Paragraphs b and c are not relevant to the discussion of this opinion.

The interaction of all these rules puts a significant compliance responsibility on the inquirer under the proposed conduct. Even though the practices between the inquirer and the firm are to be separate, under Rule 1.10a, the representations of the firm's clients are imputed to the inquirer and vice versa for purposes of conflicts of interests. Thus, while normally a conflicts of interest check would have to be done between any new clients and existing clients of the firm, the independent clients of the inquirer's would also have to be made part of that conflicts check. Likewise, the conflicts check run by the inquirer for those independent clients would have to include the firm's clients. Should there be any client in conflict with another in either practice, absent disclosure and waiver under Rule 1.7b that representation would be prohibited. However, since the practices are separate, the inquirer would need the informed consent under Rule 1.6, of each of the clients in her independent practice to make disclosure to the firm of the facts that she is providing representation and for what, so as to allow a complete conflicts check. This is a burden that would also be placed on the firm. Any of the clients in either practice has the absolute right to decline that waiver of confidentiality, thus defeating the ability to run the conflicts check. In addition, since informed consent requires that other alternatives be provided to those who are asked to consent either to a waiver of confidentiality or an actual conflict, one option would be for the client to go to another attorney and to be advised of that right.

Other issues arise regarding disclosures necessary to avoid confusion among potential clients as to which practice is providing representation. Rule 7.1 (Communications Concerning a Lawyer's Service) provides that:

A lawyer shall not make a false or misleading communication about the lawyer or the lawyer's services. A communication is false or misleading if it contains a material misrepresentation of fact or law, or omits a fact necessary to make the statement considered as a whole not materially misleading.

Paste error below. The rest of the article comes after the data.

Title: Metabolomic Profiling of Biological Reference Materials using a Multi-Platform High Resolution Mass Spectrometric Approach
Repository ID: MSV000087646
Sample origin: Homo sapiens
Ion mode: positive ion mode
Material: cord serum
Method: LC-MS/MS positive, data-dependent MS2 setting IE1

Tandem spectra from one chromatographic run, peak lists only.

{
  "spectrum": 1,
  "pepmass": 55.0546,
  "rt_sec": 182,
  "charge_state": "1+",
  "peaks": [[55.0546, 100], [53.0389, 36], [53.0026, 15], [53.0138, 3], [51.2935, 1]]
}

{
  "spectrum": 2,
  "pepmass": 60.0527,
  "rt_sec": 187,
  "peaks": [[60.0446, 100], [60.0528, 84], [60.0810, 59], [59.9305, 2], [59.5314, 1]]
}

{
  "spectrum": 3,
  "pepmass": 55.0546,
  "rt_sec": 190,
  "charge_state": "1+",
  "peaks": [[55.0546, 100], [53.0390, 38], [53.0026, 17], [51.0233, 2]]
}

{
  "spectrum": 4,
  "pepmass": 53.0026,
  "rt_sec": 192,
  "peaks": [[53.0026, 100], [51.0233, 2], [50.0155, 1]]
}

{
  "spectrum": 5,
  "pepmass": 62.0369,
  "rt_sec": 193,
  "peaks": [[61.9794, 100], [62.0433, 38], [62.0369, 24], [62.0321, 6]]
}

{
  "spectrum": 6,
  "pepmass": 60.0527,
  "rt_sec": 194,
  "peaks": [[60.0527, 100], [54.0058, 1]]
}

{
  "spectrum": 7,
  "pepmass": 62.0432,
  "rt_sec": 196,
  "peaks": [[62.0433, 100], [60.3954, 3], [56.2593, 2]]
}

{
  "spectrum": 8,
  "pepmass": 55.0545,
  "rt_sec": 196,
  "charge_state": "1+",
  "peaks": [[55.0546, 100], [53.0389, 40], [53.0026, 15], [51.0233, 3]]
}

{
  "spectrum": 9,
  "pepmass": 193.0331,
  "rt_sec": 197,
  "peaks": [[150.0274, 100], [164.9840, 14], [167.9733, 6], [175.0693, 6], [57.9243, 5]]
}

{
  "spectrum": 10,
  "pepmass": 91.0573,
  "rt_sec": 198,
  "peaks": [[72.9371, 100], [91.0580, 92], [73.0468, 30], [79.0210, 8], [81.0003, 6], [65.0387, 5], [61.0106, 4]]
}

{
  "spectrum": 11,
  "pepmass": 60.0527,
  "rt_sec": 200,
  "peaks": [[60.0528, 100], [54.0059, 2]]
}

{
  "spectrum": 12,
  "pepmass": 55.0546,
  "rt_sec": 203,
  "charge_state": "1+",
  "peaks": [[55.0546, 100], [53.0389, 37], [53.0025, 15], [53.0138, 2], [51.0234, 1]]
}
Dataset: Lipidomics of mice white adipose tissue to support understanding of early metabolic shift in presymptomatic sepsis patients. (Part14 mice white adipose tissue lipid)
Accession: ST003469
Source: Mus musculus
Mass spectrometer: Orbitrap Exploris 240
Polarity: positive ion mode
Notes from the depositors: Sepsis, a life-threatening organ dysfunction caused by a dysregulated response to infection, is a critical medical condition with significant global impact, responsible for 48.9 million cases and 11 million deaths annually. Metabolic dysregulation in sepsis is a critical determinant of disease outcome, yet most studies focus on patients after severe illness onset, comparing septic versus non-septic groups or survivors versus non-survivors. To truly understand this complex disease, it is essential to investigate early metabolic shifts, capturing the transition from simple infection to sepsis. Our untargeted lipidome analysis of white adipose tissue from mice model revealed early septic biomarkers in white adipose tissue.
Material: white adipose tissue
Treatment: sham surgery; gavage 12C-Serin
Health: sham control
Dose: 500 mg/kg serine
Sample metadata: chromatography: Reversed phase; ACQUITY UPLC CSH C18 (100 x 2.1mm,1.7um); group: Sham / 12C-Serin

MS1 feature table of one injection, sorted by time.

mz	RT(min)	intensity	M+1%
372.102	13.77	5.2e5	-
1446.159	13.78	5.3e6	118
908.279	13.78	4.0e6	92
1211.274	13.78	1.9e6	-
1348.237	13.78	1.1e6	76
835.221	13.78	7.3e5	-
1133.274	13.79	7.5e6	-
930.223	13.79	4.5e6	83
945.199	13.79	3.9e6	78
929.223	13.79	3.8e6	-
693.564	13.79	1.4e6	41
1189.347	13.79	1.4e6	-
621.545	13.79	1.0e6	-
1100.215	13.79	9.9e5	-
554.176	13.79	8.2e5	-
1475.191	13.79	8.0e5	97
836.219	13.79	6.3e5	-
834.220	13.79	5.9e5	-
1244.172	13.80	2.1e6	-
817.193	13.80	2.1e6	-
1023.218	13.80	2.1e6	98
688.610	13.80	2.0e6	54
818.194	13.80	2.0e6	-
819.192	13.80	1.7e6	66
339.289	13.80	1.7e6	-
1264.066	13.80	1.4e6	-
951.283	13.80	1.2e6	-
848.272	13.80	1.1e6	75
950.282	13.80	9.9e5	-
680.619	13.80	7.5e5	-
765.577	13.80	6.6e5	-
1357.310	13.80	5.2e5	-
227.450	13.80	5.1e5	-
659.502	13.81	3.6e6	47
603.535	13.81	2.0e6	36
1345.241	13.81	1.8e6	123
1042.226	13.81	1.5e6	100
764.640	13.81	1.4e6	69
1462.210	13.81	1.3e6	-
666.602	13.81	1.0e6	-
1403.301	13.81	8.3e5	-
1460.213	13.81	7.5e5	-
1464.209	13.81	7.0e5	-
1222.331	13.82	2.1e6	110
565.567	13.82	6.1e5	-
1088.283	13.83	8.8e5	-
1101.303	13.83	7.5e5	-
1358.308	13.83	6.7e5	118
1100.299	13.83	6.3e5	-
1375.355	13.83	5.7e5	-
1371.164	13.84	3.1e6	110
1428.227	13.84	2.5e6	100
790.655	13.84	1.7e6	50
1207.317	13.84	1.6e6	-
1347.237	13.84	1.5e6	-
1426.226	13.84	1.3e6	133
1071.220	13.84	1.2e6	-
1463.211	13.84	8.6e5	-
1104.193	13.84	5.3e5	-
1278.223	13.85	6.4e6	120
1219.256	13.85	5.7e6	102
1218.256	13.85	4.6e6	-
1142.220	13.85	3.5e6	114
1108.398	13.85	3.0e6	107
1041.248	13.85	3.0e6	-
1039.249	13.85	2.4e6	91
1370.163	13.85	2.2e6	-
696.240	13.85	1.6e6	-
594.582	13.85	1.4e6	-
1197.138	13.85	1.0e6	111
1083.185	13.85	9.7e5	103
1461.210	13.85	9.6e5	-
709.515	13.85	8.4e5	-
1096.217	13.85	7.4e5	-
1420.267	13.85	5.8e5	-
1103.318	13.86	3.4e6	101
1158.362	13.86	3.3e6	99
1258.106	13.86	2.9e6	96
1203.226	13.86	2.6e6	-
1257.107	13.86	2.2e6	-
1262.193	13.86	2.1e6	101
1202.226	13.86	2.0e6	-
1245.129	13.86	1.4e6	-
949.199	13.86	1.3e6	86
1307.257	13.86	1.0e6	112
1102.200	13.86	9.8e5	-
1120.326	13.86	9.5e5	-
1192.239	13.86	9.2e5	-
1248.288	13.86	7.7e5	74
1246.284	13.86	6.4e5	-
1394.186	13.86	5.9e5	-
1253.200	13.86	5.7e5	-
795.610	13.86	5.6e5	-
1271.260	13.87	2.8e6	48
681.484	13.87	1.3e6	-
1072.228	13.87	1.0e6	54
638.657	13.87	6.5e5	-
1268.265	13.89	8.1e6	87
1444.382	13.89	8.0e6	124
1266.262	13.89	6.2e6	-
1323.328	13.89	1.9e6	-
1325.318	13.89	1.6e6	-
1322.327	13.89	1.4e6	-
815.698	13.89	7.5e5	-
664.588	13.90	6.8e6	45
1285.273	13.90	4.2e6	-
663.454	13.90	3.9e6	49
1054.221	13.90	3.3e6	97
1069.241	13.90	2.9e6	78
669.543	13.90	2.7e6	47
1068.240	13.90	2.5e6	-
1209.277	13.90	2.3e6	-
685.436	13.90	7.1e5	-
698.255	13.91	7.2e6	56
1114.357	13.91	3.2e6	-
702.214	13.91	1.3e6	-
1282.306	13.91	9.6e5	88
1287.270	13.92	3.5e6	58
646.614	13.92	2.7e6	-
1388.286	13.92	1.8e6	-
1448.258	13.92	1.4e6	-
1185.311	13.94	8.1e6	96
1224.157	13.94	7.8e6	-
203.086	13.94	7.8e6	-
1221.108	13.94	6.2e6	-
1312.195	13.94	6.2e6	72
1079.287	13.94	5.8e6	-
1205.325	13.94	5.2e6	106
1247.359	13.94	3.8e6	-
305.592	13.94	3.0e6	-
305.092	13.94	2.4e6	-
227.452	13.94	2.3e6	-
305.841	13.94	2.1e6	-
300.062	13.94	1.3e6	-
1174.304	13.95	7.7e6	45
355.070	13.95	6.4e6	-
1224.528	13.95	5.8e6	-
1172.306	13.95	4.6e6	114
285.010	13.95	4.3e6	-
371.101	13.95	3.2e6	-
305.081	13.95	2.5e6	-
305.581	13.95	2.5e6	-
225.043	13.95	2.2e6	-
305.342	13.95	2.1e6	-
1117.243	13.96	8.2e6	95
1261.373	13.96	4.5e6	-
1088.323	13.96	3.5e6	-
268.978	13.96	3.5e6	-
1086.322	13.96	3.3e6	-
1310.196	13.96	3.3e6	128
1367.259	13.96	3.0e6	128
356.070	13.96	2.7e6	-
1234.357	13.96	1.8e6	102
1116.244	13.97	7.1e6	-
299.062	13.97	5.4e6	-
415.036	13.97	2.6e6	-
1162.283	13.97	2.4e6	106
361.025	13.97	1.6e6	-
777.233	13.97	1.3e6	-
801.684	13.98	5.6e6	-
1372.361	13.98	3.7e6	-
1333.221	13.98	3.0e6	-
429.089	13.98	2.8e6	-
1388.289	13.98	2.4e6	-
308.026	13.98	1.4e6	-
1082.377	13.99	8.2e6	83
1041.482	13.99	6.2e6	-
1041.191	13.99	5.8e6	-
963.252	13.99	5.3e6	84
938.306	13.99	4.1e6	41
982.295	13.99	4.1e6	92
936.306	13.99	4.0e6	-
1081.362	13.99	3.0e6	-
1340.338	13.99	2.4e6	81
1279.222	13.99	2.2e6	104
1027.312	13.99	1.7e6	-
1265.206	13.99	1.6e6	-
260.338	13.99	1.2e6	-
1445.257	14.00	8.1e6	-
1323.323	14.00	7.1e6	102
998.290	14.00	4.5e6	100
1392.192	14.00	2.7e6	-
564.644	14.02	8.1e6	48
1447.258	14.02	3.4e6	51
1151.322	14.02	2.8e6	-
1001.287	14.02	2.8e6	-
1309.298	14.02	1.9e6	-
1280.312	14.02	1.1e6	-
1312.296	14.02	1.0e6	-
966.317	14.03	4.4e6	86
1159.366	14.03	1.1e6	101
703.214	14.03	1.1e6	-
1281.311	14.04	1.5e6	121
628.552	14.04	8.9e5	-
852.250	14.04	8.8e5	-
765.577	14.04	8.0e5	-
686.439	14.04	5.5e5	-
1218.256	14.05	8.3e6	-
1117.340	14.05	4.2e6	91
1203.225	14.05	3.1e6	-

Comments 1 and 2 to that Rule provide that:

(1) This Rule governs all communications about a lawyer's services, including advertising permitted by Rule 7.2. Whatever means are used to make known a lawyer's services, statements about them must be truthful.

(2) Truthful statements that are misleading are also prohibited by this Rule. A truthful statement is misleading if it omits a fact necessary to make the lawyer's communication considered as a whole not materially misleading. A truthful statement is also misleading if there is a substantial likelihood that it will lead a reasonable person to formulate a specific conclusion about the lawyer or the lawyer's services for which there is no reasonable factual foundation.

Rule 7.5 (Firm names and letterhead) provides in part that:

(a) A lawyer shall not use a firm name, letterhead or other professional designation that violates Rule 7.1—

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(d) Lawyers shall not state or imply that they practice in a partnership or other organization unless that is the fact.

Under Rules 7.1 and 7.5, the inquirer must make sure that her independent clients understand that they are not in any way being represented by the firm. Her letterhead and business cards need to clearly define the capacity in which she is providing representation, so that the clients understand that they do not have the benefit of the firm's reputation or resources when being represented independently by the inquirer. The situation becomes more complex should the inquirer be handling this independent practice without the knowledge of her firm, and/or in violation of the terms of her employment with the firm. If her employment provides that she is compensated for directing all of her legal talents and energies for the benefit of the firm, and that any clients that come to her are in fact to be handled as firm clients, then the proposed conduct, in addition to raising all the above concerns also triggers a violation of Rule 8.4c (Professional Misconduct), which provides that:

It is professional misconduct for a lawyer to:

(c) Engage in conduct involving dishonesty, fraud, deceit or misrepresentation;

The Committee strongly cautions that should the inquirer engage in the proposed conduct without the knowledge of, or against the terms of employment with her firm, that this raises serious questions about dishonesty and misrepresentation. In addition to being unable to comply with the rules and waivers as outlined above, the conduct would also constitute a significant violation of Rule 8.4c.

The Philadelphia Bar Association's Professional Guidance Committee provides, upon request, advice for lawyers facing or anticipating facing ethical dilemmas. Advice is based on the consideration of the facts of the particular inquirer's situation and the Rules of Professional Conduct as promulgated by the Supreme Court of Pennsylvania. The Committee's opinions are advisory only and are based upon the facts set forth. The opinions are not binding upon the Disciplinary Board of the Supreme Court of Pennsylvania or any other Court. They carry only such weight as an appropriate reviewing authority may choose to give it.